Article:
I came across the seeds again this spring, and they’ve proven viable after almost five years. The plants are a few months old now, about 2 inches tall. The biggest leaves are roughly 2 inches long, fleshy and rubbery with clear cells on both sides of the leaves, the undersides having bigger cells.
Please see the attached pictures to help identify this plant, and if anyone’s interested, here’s where I collected the seeds.
Cool map. Hap seems to think he knows what it is. Do you agree?
It looks like you have Mesembryanthemum crystallinum, an interesting “ice” plant native to South Africa. It has naturalized all over the world, in both temperate and Mediterranean climates. It is so wide spread because it is a quick growing, salt tolerant plant that could be grown in pots for both cheerful flowers and edible fruit and “greens” for cooking that was useful as a treatment for scurvy. So sailors traded seeds and plants all around the world and even grew it aboard sailing ships. It is believed it made it to the Americas on those early sailing ship in the 1500s.
Misc25 Jul 2009 11:59 am
I thought it was too hot in Phoenix for most succulents, unless you had a lot of shady spots. The newspaper begs to differ.
One large succulent in a pot makes a dramatic garden on its own…
You can infinitely mix them in potted arrangements…
(S)wag them from the balcony…
These are good ideas. I would add:
-Drip them from the drain pipe…
-Dangle them from the garage’s gutters…
-Pop them out of your car’s cup holder…
-Arrange them in shapes like circles, pentagrams and dodecahedrons….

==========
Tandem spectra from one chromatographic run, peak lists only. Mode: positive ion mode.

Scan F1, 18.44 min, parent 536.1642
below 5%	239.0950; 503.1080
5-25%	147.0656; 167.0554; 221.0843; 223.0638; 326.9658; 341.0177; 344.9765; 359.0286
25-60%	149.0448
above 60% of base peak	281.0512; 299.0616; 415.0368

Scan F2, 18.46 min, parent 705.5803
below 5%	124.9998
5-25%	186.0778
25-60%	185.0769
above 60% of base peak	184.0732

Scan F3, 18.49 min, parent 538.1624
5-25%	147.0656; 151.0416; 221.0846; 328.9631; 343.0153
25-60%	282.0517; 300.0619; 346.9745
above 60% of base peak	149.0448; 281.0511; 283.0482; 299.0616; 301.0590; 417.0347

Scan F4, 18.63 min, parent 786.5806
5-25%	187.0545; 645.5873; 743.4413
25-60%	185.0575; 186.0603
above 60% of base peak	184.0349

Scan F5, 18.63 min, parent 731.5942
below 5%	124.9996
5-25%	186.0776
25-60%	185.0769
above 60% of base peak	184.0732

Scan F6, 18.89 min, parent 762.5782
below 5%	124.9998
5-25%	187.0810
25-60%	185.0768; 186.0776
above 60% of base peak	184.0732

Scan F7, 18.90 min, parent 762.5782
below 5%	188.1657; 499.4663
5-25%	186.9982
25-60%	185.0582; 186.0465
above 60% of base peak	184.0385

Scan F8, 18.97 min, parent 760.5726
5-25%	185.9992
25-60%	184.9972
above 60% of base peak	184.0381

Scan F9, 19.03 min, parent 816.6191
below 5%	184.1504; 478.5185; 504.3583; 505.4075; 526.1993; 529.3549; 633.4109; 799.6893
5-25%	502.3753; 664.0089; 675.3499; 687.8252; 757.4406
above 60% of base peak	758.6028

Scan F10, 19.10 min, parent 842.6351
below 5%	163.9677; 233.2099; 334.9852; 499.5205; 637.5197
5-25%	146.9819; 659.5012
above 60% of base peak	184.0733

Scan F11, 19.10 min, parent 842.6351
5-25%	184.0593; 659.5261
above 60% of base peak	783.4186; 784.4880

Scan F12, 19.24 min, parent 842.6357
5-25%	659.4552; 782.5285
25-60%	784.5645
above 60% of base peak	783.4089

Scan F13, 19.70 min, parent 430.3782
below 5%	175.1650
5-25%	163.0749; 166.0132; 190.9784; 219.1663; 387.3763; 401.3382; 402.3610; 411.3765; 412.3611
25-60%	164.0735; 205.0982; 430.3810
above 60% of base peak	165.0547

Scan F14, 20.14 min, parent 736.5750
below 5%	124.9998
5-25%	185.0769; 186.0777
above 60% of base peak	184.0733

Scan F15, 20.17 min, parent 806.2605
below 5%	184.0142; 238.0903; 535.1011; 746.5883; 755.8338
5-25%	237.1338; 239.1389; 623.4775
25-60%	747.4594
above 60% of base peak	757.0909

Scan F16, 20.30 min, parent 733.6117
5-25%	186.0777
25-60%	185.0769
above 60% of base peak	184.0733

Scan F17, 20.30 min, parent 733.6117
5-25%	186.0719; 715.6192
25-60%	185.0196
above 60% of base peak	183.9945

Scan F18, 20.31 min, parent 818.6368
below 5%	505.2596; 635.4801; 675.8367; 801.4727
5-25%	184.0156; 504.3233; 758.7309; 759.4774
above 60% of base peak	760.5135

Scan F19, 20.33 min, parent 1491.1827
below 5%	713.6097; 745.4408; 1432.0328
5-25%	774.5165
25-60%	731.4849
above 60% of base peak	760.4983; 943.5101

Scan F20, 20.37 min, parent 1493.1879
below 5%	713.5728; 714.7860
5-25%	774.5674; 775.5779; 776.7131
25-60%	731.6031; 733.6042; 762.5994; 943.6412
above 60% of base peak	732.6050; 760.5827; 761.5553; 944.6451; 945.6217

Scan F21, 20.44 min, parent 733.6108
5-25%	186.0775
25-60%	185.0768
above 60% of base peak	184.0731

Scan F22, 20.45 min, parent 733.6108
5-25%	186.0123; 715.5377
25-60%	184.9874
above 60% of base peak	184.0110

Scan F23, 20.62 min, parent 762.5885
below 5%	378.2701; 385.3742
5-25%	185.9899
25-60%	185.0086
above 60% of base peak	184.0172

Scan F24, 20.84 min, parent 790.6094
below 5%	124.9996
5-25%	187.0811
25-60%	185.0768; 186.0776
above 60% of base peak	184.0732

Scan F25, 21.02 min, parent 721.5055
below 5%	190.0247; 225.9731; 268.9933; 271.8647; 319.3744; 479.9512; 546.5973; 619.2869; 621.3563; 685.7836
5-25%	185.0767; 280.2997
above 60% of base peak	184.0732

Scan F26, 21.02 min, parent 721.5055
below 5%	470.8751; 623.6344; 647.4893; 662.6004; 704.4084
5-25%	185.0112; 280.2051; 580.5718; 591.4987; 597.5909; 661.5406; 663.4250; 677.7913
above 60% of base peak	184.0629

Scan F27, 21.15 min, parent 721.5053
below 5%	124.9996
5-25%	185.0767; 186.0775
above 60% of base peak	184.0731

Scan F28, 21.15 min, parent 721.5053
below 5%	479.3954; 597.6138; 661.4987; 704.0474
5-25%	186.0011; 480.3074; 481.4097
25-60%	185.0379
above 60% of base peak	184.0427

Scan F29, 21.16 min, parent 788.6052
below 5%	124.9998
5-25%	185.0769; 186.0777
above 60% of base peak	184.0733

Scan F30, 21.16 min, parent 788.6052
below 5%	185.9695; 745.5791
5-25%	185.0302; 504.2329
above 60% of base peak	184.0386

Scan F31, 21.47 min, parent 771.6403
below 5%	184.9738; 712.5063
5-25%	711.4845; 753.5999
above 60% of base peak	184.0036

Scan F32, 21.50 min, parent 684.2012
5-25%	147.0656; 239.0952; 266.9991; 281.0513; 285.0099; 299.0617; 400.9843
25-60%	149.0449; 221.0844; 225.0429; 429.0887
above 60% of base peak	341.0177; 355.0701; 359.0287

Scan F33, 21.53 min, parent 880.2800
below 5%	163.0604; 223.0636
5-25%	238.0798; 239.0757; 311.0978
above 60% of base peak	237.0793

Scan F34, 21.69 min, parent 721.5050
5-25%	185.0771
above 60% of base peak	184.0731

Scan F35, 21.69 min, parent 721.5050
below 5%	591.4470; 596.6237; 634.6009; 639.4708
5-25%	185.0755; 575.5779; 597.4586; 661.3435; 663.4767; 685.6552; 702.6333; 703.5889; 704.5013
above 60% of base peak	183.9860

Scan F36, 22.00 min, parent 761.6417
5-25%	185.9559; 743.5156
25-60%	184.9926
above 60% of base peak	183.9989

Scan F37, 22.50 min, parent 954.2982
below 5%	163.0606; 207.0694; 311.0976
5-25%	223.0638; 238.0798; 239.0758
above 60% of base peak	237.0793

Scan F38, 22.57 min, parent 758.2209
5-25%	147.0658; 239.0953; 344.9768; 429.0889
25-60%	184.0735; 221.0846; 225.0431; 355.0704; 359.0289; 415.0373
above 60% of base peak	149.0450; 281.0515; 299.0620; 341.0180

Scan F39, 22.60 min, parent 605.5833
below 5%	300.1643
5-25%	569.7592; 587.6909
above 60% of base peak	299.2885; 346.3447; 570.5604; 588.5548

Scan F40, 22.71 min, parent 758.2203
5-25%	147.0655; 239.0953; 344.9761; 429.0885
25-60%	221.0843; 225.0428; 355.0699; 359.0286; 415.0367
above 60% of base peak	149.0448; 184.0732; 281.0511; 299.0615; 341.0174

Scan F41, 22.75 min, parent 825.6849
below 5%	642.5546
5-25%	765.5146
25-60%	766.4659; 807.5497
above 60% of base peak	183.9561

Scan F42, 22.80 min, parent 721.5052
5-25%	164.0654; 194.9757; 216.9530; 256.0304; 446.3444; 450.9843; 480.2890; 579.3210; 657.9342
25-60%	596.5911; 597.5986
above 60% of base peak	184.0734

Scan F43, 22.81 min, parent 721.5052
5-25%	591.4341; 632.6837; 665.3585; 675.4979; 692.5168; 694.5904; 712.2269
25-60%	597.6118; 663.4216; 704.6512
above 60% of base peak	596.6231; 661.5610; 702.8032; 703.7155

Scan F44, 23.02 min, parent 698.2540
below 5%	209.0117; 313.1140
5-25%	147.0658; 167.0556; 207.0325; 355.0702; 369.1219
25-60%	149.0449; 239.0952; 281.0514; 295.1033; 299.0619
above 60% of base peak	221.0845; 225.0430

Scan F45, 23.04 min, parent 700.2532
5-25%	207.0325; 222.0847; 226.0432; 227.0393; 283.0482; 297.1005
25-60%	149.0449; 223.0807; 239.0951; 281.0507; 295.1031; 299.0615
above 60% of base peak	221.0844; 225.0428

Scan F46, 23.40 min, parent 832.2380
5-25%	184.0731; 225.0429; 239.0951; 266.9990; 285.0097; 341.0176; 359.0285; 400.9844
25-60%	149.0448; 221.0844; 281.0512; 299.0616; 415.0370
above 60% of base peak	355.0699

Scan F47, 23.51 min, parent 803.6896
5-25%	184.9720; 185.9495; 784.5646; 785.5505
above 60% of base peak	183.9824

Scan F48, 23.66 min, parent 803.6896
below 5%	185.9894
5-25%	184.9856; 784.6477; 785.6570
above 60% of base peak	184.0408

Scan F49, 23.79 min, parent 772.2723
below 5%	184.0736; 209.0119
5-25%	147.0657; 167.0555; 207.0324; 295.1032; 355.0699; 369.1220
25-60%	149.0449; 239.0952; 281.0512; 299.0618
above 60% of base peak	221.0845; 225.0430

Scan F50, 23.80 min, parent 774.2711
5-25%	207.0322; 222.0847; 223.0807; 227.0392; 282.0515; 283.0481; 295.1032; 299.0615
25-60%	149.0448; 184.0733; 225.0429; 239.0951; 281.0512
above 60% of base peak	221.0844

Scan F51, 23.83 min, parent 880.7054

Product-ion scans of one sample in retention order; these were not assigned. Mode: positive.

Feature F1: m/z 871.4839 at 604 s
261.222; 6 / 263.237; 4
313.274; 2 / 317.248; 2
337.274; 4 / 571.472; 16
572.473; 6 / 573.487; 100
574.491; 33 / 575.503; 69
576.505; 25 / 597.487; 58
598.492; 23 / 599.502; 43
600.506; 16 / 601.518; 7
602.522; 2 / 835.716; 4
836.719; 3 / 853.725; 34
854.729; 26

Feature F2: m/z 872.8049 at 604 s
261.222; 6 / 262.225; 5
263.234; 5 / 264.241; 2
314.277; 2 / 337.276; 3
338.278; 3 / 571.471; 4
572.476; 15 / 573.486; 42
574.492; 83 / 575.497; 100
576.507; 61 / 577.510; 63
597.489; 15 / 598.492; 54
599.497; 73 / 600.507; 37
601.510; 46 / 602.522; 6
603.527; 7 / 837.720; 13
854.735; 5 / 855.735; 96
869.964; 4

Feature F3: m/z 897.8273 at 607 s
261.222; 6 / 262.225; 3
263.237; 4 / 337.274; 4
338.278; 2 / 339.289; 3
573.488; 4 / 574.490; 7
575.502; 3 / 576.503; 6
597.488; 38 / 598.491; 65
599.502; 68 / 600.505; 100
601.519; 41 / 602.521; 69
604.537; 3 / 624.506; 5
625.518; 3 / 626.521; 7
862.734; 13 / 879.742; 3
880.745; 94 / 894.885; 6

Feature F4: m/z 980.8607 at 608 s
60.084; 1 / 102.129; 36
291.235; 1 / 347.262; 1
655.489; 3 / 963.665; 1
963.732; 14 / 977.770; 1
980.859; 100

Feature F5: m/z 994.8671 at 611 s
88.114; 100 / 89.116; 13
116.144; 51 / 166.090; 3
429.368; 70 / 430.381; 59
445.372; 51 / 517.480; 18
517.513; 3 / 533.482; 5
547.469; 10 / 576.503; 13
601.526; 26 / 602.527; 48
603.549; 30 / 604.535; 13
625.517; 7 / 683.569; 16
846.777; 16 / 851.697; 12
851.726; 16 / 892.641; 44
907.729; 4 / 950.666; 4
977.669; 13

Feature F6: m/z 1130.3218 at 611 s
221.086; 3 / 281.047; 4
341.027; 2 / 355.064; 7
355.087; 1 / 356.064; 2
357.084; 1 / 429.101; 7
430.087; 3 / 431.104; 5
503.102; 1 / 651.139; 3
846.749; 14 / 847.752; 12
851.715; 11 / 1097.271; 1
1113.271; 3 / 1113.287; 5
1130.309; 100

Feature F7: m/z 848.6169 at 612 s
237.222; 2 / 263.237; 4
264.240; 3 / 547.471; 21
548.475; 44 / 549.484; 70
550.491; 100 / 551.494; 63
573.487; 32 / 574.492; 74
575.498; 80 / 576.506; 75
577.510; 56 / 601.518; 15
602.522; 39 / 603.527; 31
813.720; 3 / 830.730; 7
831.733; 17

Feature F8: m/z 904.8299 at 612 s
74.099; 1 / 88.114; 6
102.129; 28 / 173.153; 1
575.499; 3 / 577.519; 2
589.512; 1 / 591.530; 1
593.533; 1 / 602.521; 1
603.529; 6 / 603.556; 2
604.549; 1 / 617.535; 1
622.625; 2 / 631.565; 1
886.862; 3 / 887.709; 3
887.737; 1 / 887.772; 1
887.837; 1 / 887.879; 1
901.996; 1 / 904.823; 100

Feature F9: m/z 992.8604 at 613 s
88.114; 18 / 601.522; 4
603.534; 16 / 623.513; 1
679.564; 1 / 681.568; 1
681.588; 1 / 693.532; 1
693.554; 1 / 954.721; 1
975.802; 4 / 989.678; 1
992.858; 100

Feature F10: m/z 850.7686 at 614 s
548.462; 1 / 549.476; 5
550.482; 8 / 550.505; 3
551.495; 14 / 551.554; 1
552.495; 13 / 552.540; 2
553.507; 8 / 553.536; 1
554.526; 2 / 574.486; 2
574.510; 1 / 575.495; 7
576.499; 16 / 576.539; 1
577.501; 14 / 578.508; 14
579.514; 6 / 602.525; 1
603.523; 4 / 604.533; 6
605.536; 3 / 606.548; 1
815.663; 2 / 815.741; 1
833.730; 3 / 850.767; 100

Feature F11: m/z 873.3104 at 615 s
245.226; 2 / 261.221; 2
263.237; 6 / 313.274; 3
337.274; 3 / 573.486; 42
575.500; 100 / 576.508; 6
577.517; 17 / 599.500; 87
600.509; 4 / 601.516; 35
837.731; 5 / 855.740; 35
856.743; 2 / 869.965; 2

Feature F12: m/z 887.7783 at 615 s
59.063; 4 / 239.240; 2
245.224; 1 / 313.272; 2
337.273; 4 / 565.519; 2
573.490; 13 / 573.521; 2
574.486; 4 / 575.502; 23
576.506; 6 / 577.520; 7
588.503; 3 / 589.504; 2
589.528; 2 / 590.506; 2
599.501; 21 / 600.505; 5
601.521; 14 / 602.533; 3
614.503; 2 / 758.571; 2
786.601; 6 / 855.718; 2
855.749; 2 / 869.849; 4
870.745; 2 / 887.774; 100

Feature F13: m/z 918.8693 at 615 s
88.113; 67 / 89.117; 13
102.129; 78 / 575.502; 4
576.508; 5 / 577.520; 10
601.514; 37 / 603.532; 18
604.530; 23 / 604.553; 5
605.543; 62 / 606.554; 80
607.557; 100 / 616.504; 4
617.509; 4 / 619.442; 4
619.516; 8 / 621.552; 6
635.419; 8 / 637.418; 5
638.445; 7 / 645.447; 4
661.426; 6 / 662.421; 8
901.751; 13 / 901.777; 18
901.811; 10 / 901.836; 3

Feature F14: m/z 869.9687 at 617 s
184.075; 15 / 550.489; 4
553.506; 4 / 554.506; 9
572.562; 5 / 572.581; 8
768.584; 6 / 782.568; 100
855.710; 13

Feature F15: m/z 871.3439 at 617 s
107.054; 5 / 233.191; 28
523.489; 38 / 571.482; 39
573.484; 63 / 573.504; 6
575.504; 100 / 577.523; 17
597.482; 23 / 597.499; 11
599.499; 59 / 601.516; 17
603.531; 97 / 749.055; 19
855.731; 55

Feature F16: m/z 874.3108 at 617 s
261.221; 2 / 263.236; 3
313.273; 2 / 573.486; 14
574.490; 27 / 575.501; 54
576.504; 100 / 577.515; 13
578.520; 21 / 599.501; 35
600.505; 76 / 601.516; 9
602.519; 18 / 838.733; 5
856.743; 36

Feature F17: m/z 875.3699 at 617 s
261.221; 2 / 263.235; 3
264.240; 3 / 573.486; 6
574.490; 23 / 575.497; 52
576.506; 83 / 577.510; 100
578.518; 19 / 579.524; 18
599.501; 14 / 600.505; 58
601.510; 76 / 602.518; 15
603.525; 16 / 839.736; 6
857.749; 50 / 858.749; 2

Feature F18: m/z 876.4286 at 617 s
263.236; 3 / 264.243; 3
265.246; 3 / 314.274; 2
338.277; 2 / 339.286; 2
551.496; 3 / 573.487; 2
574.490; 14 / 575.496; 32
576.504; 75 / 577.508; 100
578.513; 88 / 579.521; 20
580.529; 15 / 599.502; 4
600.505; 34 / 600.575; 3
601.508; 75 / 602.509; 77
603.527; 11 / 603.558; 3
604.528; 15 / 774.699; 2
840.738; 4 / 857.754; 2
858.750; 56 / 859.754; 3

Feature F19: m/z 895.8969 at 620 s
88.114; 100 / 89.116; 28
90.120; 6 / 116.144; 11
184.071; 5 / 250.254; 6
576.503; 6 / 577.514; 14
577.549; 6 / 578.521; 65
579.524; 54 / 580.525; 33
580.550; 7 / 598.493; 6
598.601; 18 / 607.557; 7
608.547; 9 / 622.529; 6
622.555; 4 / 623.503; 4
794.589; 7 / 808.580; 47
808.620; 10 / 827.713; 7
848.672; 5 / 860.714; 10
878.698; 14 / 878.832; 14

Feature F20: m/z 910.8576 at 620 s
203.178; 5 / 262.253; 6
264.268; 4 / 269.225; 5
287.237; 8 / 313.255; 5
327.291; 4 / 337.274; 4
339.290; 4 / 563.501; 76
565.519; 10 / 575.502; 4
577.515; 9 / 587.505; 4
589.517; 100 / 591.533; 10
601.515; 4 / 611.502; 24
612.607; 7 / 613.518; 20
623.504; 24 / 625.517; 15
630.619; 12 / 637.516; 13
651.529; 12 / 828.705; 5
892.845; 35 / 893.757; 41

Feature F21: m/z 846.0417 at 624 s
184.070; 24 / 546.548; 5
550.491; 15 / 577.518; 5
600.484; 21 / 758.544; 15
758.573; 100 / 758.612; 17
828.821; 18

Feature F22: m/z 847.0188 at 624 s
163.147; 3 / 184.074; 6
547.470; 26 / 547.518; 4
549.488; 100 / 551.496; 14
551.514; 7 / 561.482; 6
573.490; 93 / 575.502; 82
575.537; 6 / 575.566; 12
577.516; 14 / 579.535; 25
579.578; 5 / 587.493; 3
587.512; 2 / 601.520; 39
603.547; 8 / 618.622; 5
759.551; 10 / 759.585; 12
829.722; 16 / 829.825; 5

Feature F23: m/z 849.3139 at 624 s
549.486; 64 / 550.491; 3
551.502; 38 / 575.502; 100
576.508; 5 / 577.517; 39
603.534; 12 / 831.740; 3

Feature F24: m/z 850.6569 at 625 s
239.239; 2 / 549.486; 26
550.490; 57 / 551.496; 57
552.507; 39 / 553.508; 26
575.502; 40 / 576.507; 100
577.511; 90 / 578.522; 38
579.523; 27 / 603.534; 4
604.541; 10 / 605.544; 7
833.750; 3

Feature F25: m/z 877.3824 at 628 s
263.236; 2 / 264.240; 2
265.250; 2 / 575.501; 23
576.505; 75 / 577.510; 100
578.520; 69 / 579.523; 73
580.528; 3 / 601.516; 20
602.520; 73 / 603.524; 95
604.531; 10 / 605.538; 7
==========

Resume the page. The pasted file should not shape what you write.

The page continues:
-Glue them to the kitchen wall beside the refrigerator. You know the spot, where Sue threw the dishes at you and missed last week and they smashed against the cupboard leaving a bit of a dent in the plaster work – that spot.
Blogs25 Jul 2009 09:12 am
On the Gates arrest, this post by Digby is very good. As they say in the intertubes, “what Digby says.”
My personal perspective is colored by the fact that I was also once arrested for arguing with an officer, even though no laws were broken and no charges were filed. There’s no question they have power beyond upholding the law.
News25 Jul 2009 06:57 am
You read that right, they’re making patented hog feeds out of cactus in China.
Over 65% of all meat consumed in China is pork….
The cactus hog feed market shows huge growth potential….
Studies have shown that Kangtai’s cactus feed substantially increases productivity…
I wonder when they’ll be marketing this special hog feed to the American market? Our pigs could use healthy natural feeds. And then they’ll have to come to me to supply all their cactus, since there are a lot of hogs that need feeding.
News24 Jul 2009 01:24 pm
In Phoenix, the Cactus Doctor apparently gives away free cactus, according to ABC15.
The Cactus Doctor stands next to a 6-foot saguaro he just transplanted in his nursery.
I’m skeptical. The report actually tells you to go to your local nursery and ask for free giveaways, discarded plants. That’s crazy talk.
Anything we discard, we give to a school or nonprofit.
Whippets24 Jul 2009 11:01 am
Jason has had his stitches out, so he’s no longer Cone Boy.
Long Live Cone Boy!